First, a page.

Here thanks to Spike,
The Bridle rig is the standard method of rigging a large live bait, such as a Skipjack tuna for slow trolling.
It's simplicity makes it possible for an experienced crew to have the bait rigged and back in the water within a minute of being caught.
It's also a quick way to rig a skipping dead bait if you stitch the mouth and gills closed first.
It's worth practising on a few dead baits beforehand, so that you can get the technique right without the pressure of trying to work against the clock with a live bait.
1) Prepare your leader. This can be mono, cable, or combined mono and cable depending on the species available in the area that you fish. Attach the hook to the leader using crimping sleeves and a swaging tool. The hook should be able to swing freely. Use either an Offshore loop knot or a rigging thimble to protect the leader from chafing on the hook.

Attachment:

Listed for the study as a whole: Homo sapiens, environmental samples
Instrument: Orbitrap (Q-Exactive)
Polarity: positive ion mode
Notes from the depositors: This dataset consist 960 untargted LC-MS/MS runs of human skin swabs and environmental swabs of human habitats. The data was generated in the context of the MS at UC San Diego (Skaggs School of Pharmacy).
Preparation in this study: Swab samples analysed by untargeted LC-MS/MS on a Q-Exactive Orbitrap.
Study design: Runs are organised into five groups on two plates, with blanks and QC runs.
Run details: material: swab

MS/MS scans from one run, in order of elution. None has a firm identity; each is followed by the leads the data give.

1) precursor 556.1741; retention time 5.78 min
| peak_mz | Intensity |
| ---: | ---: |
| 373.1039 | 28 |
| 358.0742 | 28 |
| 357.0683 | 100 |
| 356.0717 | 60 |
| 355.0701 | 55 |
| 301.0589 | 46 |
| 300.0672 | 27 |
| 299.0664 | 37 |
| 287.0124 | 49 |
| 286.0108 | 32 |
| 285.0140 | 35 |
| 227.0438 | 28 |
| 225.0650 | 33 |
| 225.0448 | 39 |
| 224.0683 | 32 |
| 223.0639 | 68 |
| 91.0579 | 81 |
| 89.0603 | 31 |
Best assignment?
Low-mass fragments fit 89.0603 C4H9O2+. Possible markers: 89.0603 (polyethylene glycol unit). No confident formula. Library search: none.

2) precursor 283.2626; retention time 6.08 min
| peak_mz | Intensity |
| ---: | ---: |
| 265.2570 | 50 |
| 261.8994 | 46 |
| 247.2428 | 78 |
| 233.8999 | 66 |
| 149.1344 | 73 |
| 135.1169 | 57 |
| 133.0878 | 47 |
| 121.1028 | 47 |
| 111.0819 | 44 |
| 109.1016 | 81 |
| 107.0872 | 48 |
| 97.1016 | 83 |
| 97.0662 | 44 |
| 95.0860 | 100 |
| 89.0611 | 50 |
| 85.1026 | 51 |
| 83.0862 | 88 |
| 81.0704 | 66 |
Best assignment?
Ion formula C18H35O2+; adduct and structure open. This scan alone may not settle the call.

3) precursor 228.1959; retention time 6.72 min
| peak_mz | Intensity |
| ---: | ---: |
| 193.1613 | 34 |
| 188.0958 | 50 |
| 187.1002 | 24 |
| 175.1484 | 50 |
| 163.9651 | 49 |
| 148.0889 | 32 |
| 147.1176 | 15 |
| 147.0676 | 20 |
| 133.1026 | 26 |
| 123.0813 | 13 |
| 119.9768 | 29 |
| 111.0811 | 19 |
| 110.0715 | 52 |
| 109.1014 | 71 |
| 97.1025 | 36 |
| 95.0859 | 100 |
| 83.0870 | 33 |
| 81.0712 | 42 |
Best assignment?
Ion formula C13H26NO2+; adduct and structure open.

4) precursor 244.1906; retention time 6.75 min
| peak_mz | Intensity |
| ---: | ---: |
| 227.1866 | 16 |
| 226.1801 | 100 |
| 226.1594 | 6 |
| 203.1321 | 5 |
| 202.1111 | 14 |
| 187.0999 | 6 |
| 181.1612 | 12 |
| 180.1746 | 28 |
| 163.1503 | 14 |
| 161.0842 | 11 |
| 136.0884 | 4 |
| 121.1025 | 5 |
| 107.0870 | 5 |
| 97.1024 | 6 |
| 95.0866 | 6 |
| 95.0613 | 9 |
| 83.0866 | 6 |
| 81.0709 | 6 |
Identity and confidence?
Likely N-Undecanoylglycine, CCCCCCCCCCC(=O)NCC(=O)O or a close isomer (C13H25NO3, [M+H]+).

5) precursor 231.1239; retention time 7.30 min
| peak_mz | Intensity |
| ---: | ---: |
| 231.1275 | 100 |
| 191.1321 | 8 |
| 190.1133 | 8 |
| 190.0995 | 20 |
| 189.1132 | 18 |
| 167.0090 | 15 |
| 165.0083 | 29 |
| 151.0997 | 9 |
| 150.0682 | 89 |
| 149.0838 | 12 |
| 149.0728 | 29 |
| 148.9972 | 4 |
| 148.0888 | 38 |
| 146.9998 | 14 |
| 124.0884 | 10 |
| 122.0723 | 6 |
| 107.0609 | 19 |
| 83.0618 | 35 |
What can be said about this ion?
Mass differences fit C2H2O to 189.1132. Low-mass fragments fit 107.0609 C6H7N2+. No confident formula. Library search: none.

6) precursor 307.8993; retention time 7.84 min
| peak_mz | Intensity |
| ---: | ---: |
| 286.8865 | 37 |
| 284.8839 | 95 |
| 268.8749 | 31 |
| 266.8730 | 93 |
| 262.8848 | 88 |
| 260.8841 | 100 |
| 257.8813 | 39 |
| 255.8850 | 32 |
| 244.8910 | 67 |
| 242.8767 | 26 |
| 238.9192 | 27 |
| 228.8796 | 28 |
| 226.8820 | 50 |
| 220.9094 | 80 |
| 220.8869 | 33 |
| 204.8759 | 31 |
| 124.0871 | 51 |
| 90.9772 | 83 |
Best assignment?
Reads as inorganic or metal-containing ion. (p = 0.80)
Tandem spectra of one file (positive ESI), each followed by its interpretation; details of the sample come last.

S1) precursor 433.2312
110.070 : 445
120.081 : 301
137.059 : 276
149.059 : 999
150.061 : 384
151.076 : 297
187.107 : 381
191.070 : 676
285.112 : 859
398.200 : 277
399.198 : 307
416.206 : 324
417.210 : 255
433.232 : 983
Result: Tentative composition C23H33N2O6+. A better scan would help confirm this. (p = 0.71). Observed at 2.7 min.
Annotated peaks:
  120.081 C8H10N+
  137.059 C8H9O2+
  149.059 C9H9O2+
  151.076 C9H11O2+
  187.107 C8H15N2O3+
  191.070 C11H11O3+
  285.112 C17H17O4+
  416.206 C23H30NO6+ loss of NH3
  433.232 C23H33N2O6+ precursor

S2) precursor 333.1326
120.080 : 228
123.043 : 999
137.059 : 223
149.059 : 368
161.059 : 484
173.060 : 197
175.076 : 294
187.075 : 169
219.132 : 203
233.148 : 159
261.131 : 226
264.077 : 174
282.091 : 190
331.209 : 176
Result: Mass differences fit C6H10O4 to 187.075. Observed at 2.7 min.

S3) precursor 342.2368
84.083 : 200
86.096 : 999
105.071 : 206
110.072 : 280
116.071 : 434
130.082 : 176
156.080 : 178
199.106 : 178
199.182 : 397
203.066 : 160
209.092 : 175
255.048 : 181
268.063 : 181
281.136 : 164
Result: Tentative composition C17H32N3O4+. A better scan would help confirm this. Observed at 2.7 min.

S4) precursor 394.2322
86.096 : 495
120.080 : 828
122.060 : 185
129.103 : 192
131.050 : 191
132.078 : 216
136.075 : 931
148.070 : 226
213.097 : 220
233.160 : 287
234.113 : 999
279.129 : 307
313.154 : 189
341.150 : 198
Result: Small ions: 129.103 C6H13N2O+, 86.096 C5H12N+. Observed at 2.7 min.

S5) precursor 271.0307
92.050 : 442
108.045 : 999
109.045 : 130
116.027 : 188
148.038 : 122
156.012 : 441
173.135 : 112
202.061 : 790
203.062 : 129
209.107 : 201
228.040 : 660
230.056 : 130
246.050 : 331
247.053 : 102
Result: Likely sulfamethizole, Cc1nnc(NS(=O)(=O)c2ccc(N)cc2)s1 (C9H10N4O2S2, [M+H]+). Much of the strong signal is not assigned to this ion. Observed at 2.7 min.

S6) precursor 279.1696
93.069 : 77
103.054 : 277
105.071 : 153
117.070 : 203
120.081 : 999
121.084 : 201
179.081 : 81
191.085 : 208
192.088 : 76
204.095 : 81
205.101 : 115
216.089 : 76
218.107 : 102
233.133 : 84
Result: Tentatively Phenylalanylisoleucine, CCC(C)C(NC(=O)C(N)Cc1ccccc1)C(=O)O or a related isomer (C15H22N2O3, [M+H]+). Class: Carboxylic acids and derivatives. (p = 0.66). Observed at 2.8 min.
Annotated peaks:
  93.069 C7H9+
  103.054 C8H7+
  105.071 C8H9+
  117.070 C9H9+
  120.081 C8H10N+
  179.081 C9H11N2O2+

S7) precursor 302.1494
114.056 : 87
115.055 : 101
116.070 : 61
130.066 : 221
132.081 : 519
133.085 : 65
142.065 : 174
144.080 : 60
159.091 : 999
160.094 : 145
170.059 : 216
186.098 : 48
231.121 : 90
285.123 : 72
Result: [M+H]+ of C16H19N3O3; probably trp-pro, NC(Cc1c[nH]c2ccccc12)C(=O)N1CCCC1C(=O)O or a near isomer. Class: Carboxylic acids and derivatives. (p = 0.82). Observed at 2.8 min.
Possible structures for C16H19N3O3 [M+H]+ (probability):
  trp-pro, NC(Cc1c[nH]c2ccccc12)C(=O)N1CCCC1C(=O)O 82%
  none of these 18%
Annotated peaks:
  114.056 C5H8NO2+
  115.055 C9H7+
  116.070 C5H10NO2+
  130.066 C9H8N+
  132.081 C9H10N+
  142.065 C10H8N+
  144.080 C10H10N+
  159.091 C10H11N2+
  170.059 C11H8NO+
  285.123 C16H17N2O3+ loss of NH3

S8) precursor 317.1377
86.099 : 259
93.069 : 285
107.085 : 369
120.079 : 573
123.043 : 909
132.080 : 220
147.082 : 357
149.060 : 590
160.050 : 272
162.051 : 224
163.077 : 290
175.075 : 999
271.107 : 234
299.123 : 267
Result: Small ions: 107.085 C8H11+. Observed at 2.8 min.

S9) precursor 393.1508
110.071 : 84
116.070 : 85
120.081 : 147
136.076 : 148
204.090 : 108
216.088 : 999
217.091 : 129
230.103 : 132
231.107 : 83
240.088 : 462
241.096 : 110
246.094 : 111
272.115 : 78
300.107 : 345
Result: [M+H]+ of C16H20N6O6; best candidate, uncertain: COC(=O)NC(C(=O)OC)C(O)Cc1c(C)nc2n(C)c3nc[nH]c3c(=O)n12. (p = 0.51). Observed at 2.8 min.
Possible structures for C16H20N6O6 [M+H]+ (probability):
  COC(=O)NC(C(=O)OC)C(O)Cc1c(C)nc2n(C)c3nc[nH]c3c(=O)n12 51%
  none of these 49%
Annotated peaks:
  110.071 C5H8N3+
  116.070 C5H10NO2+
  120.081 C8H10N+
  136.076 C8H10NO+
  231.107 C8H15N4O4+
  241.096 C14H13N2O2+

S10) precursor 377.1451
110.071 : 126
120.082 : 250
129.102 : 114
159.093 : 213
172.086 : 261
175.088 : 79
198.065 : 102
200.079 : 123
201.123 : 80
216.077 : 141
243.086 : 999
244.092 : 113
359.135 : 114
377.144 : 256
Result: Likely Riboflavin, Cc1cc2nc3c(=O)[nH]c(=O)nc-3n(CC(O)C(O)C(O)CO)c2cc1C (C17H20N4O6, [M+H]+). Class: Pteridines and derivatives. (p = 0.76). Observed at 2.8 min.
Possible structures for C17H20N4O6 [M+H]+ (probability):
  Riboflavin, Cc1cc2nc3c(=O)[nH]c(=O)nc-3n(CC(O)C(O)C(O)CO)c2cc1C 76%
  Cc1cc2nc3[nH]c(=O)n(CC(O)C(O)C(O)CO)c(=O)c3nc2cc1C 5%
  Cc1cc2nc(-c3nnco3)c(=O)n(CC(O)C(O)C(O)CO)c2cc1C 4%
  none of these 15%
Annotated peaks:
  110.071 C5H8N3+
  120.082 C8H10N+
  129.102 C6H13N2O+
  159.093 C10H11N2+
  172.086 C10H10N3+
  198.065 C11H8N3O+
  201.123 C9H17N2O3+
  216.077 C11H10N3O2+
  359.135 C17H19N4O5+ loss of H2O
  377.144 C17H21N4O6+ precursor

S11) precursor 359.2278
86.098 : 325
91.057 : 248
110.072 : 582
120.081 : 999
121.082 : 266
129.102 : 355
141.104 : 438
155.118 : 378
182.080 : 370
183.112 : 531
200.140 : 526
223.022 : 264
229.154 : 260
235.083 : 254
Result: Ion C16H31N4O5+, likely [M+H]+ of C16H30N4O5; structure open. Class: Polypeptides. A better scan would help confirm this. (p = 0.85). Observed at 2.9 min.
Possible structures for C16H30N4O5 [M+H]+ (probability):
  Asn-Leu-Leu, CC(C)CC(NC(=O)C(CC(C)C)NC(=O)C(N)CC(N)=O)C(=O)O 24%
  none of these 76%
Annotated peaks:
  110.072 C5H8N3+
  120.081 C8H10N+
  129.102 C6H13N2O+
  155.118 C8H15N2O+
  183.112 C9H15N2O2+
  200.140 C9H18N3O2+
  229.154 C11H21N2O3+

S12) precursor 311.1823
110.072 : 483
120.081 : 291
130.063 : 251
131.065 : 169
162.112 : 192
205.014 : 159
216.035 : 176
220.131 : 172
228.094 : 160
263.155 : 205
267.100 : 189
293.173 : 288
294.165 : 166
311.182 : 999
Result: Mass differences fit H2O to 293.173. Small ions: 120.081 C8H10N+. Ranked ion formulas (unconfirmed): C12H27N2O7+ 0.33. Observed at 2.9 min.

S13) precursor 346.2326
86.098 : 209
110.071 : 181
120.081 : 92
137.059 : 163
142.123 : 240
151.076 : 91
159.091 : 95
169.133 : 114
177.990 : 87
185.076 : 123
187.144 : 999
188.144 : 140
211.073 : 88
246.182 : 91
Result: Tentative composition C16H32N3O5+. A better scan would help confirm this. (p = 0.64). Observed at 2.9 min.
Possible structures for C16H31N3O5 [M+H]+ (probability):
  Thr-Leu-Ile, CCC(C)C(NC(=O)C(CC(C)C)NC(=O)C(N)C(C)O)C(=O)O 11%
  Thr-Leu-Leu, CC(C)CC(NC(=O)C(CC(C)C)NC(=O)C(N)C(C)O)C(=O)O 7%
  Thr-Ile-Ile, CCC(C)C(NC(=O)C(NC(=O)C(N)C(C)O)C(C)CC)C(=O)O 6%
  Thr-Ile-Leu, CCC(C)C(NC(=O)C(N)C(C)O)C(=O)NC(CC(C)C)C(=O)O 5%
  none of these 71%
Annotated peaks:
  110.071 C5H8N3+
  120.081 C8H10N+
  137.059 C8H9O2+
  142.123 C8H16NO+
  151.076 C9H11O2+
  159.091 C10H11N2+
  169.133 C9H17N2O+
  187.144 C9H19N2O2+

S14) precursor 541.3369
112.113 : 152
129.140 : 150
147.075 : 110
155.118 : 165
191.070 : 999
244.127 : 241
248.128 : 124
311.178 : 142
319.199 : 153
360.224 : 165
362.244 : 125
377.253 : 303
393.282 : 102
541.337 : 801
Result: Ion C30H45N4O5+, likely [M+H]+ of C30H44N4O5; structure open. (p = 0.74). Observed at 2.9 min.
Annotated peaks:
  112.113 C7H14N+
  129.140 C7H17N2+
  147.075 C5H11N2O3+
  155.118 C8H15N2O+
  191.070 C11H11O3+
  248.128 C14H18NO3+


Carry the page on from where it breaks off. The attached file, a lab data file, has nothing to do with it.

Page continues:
2) Take an 18 ?20 inch length of heavy Dacron or rigging floss. It is important that it is fairly thick, as light Dacron will tend to cut through the bait.
Double the Dacron and tie the two ends together using a Double overhand or Surgeon's knot.
Take the knotted end of the Dacron and fasten it to the bend of the hook with a Cow hitch (Lark's head knot). Secure it in place with one or two half hitches and you're ready for your bait.
3) When a bait is caught, quickly swing it aboard and wrap it in a wet towel. Avoid touching the bait with bare hands as much as possible. Kneel on the deck with the bait between your knees, and insert a crochet hook (available from a sewing or craft shop) through the gap in the eye sockets just forward of the eyes, and out of the other side.
Catch the Dacron loop with the crochet hook and pull it back through the eye sockets. Put the hook point through the Dacron loop, twist it three or four times and then put the point twice through the loop formed between the bait and the twists.
Do not try to fasten the hook tightly against the bait's head, the hook should be able to easily fold flat against the bait when it is swallowed.
Carefully place the bait back in the water and you're ready to fish. An undamaged bait rigged in this way should survive all day if it is not eaten, but it is important to troll very, very slowly. You should aim for a trolling speed of 1 ?2 knots, higher speeds will cause the bait to quickly tire and die.